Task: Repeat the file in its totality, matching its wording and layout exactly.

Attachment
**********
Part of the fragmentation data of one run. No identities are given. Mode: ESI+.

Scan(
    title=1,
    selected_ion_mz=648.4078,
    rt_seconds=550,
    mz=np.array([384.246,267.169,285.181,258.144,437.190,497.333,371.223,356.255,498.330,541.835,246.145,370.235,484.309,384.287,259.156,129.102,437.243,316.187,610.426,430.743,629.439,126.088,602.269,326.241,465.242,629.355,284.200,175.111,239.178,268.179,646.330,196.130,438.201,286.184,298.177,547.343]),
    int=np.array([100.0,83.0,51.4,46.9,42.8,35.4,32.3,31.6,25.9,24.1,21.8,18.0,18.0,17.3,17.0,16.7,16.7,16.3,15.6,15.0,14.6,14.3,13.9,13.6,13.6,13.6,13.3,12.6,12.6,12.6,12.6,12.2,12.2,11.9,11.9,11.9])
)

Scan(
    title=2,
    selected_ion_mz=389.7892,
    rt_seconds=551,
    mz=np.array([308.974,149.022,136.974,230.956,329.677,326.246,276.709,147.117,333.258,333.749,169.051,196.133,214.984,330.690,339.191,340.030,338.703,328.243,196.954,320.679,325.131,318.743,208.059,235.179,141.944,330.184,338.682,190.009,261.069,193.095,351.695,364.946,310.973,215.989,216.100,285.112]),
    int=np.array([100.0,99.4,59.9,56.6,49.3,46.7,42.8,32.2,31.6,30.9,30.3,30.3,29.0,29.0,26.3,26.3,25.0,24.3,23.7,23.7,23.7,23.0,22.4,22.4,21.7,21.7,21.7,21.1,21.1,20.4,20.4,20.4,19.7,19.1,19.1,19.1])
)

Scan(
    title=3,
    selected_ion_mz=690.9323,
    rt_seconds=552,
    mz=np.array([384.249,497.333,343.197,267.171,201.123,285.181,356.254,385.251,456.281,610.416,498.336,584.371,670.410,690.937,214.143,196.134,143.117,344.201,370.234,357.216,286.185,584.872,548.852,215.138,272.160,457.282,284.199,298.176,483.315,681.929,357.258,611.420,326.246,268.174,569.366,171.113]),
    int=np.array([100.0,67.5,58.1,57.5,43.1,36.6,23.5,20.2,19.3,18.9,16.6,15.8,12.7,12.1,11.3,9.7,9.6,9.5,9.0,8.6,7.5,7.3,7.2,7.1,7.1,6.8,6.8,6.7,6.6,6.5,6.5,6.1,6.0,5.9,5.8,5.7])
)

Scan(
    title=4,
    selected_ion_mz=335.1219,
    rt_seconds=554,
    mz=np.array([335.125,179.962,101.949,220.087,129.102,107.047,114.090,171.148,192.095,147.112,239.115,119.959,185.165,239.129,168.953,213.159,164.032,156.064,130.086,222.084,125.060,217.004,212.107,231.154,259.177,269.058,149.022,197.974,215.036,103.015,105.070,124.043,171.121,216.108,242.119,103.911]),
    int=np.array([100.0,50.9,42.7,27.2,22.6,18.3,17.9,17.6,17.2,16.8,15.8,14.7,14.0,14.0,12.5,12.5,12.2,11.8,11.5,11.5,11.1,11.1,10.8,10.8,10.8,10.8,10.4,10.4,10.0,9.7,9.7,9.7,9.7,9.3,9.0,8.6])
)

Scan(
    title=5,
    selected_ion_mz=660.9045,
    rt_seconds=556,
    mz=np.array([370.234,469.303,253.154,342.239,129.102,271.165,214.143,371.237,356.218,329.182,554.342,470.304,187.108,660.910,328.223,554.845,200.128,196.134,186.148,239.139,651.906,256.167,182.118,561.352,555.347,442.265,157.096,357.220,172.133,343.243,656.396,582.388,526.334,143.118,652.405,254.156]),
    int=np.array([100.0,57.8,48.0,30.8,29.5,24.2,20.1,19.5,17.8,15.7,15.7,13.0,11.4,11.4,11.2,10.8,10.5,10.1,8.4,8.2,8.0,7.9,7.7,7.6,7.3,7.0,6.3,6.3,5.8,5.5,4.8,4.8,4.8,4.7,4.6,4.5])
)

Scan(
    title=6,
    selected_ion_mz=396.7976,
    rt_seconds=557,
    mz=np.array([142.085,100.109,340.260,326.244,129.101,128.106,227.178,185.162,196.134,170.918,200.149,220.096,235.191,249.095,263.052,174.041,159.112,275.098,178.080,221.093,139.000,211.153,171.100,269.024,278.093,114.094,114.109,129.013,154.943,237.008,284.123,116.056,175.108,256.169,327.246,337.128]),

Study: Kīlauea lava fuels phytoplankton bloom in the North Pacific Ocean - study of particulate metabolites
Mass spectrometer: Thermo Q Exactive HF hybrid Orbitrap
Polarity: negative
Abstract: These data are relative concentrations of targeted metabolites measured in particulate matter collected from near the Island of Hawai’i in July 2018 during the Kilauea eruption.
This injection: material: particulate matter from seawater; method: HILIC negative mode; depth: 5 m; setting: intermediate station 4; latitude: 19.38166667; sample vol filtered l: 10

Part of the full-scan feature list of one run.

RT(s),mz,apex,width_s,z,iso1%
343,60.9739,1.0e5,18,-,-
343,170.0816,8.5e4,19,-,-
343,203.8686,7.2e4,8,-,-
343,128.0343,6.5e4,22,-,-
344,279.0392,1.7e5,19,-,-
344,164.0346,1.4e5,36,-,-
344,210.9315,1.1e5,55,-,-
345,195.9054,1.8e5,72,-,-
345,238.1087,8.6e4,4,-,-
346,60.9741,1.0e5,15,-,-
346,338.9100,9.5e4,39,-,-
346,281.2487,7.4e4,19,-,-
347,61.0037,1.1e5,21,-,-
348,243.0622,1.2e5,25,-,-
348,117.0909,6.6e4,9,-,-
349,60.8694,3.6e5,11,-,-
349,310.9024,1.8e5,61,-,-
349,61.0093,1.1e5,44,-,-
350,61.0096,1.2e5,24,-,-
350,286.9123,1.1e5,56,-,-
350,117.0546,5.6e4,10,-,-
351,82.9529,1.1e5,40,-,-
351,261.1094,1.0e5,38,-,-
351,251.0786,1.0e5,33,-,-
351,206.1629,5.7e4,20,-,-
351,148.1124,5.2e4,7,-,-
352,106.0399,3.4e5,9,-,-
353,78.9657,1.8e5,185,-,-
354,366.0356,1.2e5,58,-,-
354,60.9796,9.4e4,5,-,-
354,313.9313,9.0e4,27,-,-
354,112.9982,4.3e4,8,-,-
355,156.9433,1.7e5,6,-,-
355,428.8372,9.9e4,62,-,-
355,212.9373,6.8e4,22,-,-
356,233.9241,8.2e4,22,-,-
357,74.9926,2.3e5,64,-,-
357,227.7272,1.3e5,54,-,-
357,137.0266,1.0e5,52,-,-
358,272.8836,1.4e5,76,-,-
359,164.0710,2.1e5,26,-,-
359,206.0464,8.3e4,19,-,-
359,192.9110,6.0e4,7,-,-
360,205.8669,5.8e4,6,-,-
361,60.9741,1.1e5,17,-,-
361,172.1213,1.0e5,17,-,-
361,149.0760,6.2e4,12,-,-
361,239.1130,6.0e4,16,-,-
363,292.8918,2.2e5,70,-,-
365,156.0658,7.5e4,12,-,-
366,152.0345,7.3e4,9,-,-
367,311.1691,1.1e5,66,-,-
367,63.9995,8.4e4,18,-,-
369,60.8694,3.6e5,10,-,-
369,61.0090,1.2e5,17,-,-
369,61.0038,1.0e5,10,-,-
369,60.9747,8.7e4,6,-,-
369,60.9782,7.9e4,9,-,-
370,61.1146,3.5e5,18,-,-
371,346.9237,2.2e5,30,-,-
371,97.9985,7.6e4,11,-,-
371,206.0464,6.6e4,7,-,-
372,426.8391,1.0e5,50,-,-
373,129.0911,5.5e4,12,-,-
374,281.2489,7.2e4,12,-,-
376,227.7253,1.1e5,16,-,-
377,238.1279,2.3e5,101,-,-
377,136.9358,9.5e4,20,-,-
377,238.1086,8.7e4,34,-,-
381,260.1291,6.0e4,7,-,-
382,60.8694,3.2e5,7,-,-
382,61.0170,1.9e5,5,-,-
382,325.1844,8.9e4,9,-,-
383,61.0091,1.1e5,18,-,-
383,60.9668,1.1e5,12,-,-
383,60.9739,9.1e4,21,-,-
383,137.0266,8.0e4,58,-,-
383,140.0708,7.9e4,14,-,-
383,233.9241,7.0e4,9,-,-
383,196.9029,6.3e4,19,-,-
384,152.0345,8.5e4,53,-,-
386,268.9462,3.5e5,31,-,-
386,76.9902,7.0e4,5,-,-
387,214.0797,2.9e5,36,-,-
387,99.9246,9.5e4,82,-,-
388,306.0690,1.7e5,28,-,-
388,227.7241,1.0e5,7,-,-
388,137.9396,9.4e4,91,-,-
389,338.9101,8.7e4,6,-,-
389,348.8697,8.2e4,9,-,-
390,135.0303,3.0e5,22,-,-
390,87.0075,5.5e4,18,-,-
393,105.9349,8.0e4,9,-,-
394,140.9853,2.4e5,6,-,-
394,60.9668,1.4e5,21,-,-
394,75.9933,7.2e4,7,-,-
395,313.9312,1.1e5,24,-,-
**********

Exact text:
Part of the fragmentation data of one run. No identities are given. Mode: ESI+.

Scan(
    title=1,
    selected_ion_mz=648.4078,
    rt_seconds=550,
    mz=np.array([384.246,267.169,285.181,258.144,437.190,497.333,371.223,356.255,498.330,541.835,246.145,370.235,484.309,384.287,259.156,129.102,437.243,316.187,610.426,430.743,629.439,126.088,602.269,326.241,465.242,629.355,284.200,175.111,239.178,268.179,646.330,196.130,438.201,286.184,298.177,547.343]),
    int=np.array([100.0,83.0,51.4,46.9,42.8,35.4,32.3,31.6,25.9,24.1,21.8,18.0,18.0,17.3,17.0,16.7,16.7,16.3,15.6,15.0,14.6,14.3,13.9,13.6,13.6,13.6,13.3,12.6,12.6,12.6,12.6,12.2,12.2,11.9,11.9,11.9])
)

Scan(
    title=2,
    selected_ion_mz=389.7892,
    rt_seconds=551,
    mz=np.array([308.974,149.022,136.974,230.956,329.677,326.246,276.709,147.117,333.258,333.749,169.051,196.133,214.984,330.690,339.191,340.030,338.703,328.243,196.954,320.679,325.131,318.743,208.059,235.179,141.944,330.184,338.682,190.009,261.069,193.095,351.695,364.946,310.973,215.989,216.100,285.112]),
    int=np.array([100.0,99.4,59.9,56.6,49.3,46.7,42.8,32.2,31.6,30.9,30.3,30.3,29.0,29.0,26.3,26.3,25.0,24.3,23.7,23.7,23.7,23.0,22.4,22.4,21.7,21.7,21.7,21.1,21.1,20.4,20.4,20.4,19.7,19.1,19.1,19.1])
)

Scan(
    title=3,
    selected_ion_mz=690.9323,
    rt_seconds=552,
    mz=np.array([384.249,497.333,343.197,267.171,201.123,285.181,356.254,385.251,456.281,610.416,498.336,584.371,670.410,690.937,214.143,196.134,143.117,344.201,370.234,357.216,286.185,584.872,548.852,215.138,272.160,457.282,284.199,298.176,483.315,681.929,357.258,611.420,326.246,268.174,569.366,171.113]),
    int=np.array([100.0,67.5,58.1,57.5,43.1,36.6,23.5,20.2,19.3,18.9,16.6,15.8,12.7,12.1,11.3,9.7,9.6,9.5,9.0,8.6,7.5,7.3,7.2,7.1,7.1,6.8,6.8,6.7,6.6,6.5,6.5,6.1,6.0,5.9,5.8,5.7])
)

Scan(
    title=4,
    selected_ion_mz=335.1219,
    rt_seconds=554,
    mz=np.array([335.125,179.962,101.949,220.087,129.102,107.047,114.090,171.148,192.095,147.112,239.115,119.959,185.165,239.129,168.953,213.159,164.032,156.064,130.086,222.084,125.060,217.004,212.107,231.154,259.177,269.058,149.022,197.974,215.036,103.015,105.070,124.043,171.121,216.108,242.119,103.911]),
    int=np.array([100.0,50.9,42.7,27.2,22.6,18.3,17.9,17.6,17.2,16.8,15.8,14.7,14.0,14.0,12.5,12.5,12.2,11.8,11.5,11.5,11.1,11.1,10.8,10.8,10.8,10.8,10.4,10.4,10.0,9.7,9.7,9.7,9.7,9.3,9.0,8.6])
)

Scan(
    title=5,
    selected_ion_mz=660.9045,
    rt_seconds=556,
    mz=np.array([370.234,469.303,253.154,342.239,129.102,271.165,214.143,371.237,356.218,329.182,554.342,470.304,187.108,660.910,328.223,554.845,200.128,196.134,186.148,239.139,651.906,256.167,182.118,561.352,555.347,442.265,157.096,357.220,172.133,343.243,656.396,582.388,526.334,143.118,652.405,254.156]),
    int=np.array([100.0,57.8,48.0,30.8,29.5,24.2,20.1,19.5,17.8,15.7,15.7,13.0,11.4,11.4,11.2,10.8,10.5,10.1,8.4,8.2,8.0,7.9,7.7,7.6,7.3,7.0,6.3,6.3,5.8,5.5,4.8,4.8,4.8,4.7,4.6,4.5])
)

Scan(
    title=6,
    selected_ion_mz=396.7976,
    rt_seconds=557,
    mz=np.array([142.085,100.109,340.260,326.244,129.101,128.106,227.178,185.162,196.134,170.918,200.149,220.096,235.191,249.095,263.052,174.041,159.112,275.098,178.080,221.093,139.000,211.153,171.100,269.024,278.093,114.094,114.109,129.013,154.943,237.008,284.123,116.056,175.108,256.169,327.246,337.128]),

Study: Kīlauea lava fuels phytoplankton bloom in the North Pacific Ocean - study of particulate metabolites
Mass spectrometer: Thermo Q Exactive HF hybrid Orbitrap
Polarity: negative
Abstract: These data are relative concentrations of targeted metabolites measured in particulate matter collected from near the Island of Hawai’i in July 2018 during the Kilauea eruption.
This injection: material: particulate matter from seawater; method: HILIC negative mode; depth: 5 m; setting: intermediate station 4; latitude: 19.38166667; sample vol filtered l: 10

Part of the full-scan feature list of one run.

RT(s),mz,apex,width_s,z,iso1%
343,60.9739,1.0e5,18,-,-
343,170.0816,8.5e4,19,-,-
343,203.8686,7.2e4,8,-,-
343,128.0343,6.5e4,22,-,-
344,279.0392,1.7e5,19,-,-
344,164.0346,1.4e5,36,-,-
344,210.9315,1.1e5,55,-,-
345,195.9054,1.8e5,72,-,-
345,238.1087,8.6e4,4,-,-
346,60.9741,1.0e5,15,-,-
346,338.9100,9.5e4,39,-,-
346,281.2487,7.4e4,19,-,-
347,61.0037,1.1e5,21,-,-
348,243.0622,1.2e5,25,-,-
348,117.0909,6.6e4,9,-,-
349,60.8694,3.6e5,11,-,-
349,310.9024,1.8e5,61,-,-
349,61.0093,1.1e5,44,-,-
350,61.0096,1.2e5,24,-,-
350,286.9123,1.1e5,56,-,-
350,117.0546,5.6e4,10,-,-
351,82.9529,1.1e5,40,-,-
351,261.1094,1.0e5,38,-,-
351,251.0786,1.0e5,33,-,-
351,206.1629,5.7e4,20,-,-
351,148.1124,5.2e4,7,-,-
352,106.0399,3.4e5,9,-,-
353,78.9657,1.8e5,185,-,-
354,366.0356,1.2e5,58,-,-
354,60.9796,9.4e4,5,-,-
354,313.9313,9.0e4,27,-,-
354,112.9982,4.3e4,8,-,-
355,156.9433,1.7e5,6,-,-
355,428.8372,9.9e4,62,-,-
355,212.9373,6.8e4,22,-,-
356,233.9241,8.2e4,22,-,-
357,74.9926,2.3e5,64,-,-
357,227.7272,1.3e5,54,-,-
357,137.0266,1.0e5,52,-,-
358,272.8836,1.4e5,76,-,-
359,164.0710,2.1e5,26,-,-
359,206.0464,8.3e4,19,-,-
359,192.9110,6.0e4,7,-,-
360,205.8669,5.8e4,6,-,-
361,60.9741,1.1e5,17,-,-
361,172.1213,1.0e5,17,-,-
361,149.0760,6.2e4,12,-,-
361,239.1130,6.0e4,16,-,-
363,292.8918,2.2e5,70,-,-
365,156.0658,7.5e4,12,-,-
366,152.0345,7.3e4,9,-,-
367,311.1691,1.1e5,66,-,-
367,63.9995,8.4e4,18,-,-
369,60.8694,3.6e5,10,-,-
369,61.0090,1.2e5,17,-,-
369,61.0038,1.0e5,10,-,-
369,60.9747,8.7e4,6,-,-
369,60.9782,7.9e4,9,-,-
370,61.1146,3.5e5,18,-,-
371,346.9237,2.2e5,30,-,-
371,97.9985,7.6e4,11,-,-
371,206.0464,6.6e4,7,-,-
372,426.8391,1.0e5,50,-,-
373,129.0911,5.5e4,12,-,-
374,281.2489,7.2e4,12,-,-
376,227.7253,1.1e5,16,-,-
377,238.1279,2.3e5,101,-,-
377,136.9358,9.5e4,20,-,-
377,238.1086,8.7e4,34,-,-
381,260.1291,6.0e4,7,-,-
382,60.8694,3.2e5,7,-,-
382,61.0170,1.9e5,5,-,-
382,325.1844,8.9e4,9,-,-
383,61.0091,1.1e5,18,-,-
383,60.9668,1.1e5,12,-,-
383,60.9739,9.1e4,21,-,-
383,137.0266,8.0e4,58,-,-
383,140.0708,7.9e4,14,-,-
383,233.9241,7.0e4,9,-,-
383,196.9029,6.3e4,19,-,-
384,152.0345,8.5e4,53,-,-
386,268.9462,3.5e5,31,-,-
386,76.9902,7.0e4,5,-,-
387,214.0797,2.9e5,36,-,-
387,99.9246,9.5e4,82,-,-
388,306.0690,1.7e5,28,-,-
388,227.7241,1.0e5,7,-,-
388,137.9396,9.4e4,91,-,-
389,338.9101,8.7e4,6,-,-
389,348.8697,8.2e4,9,-,-
390,135.0303,3.0e5,22,-,-
390,87.0075,5.5e4,18,-,-
393,105.9349,8.0e4,9,-,-
394,140.9853,2.4e5,6,-,-
394,60.9668,1.4e5,21,-,-
394,75.9933,7.2e4,7,-,-
395,313.9312,1.1e5,24,-,-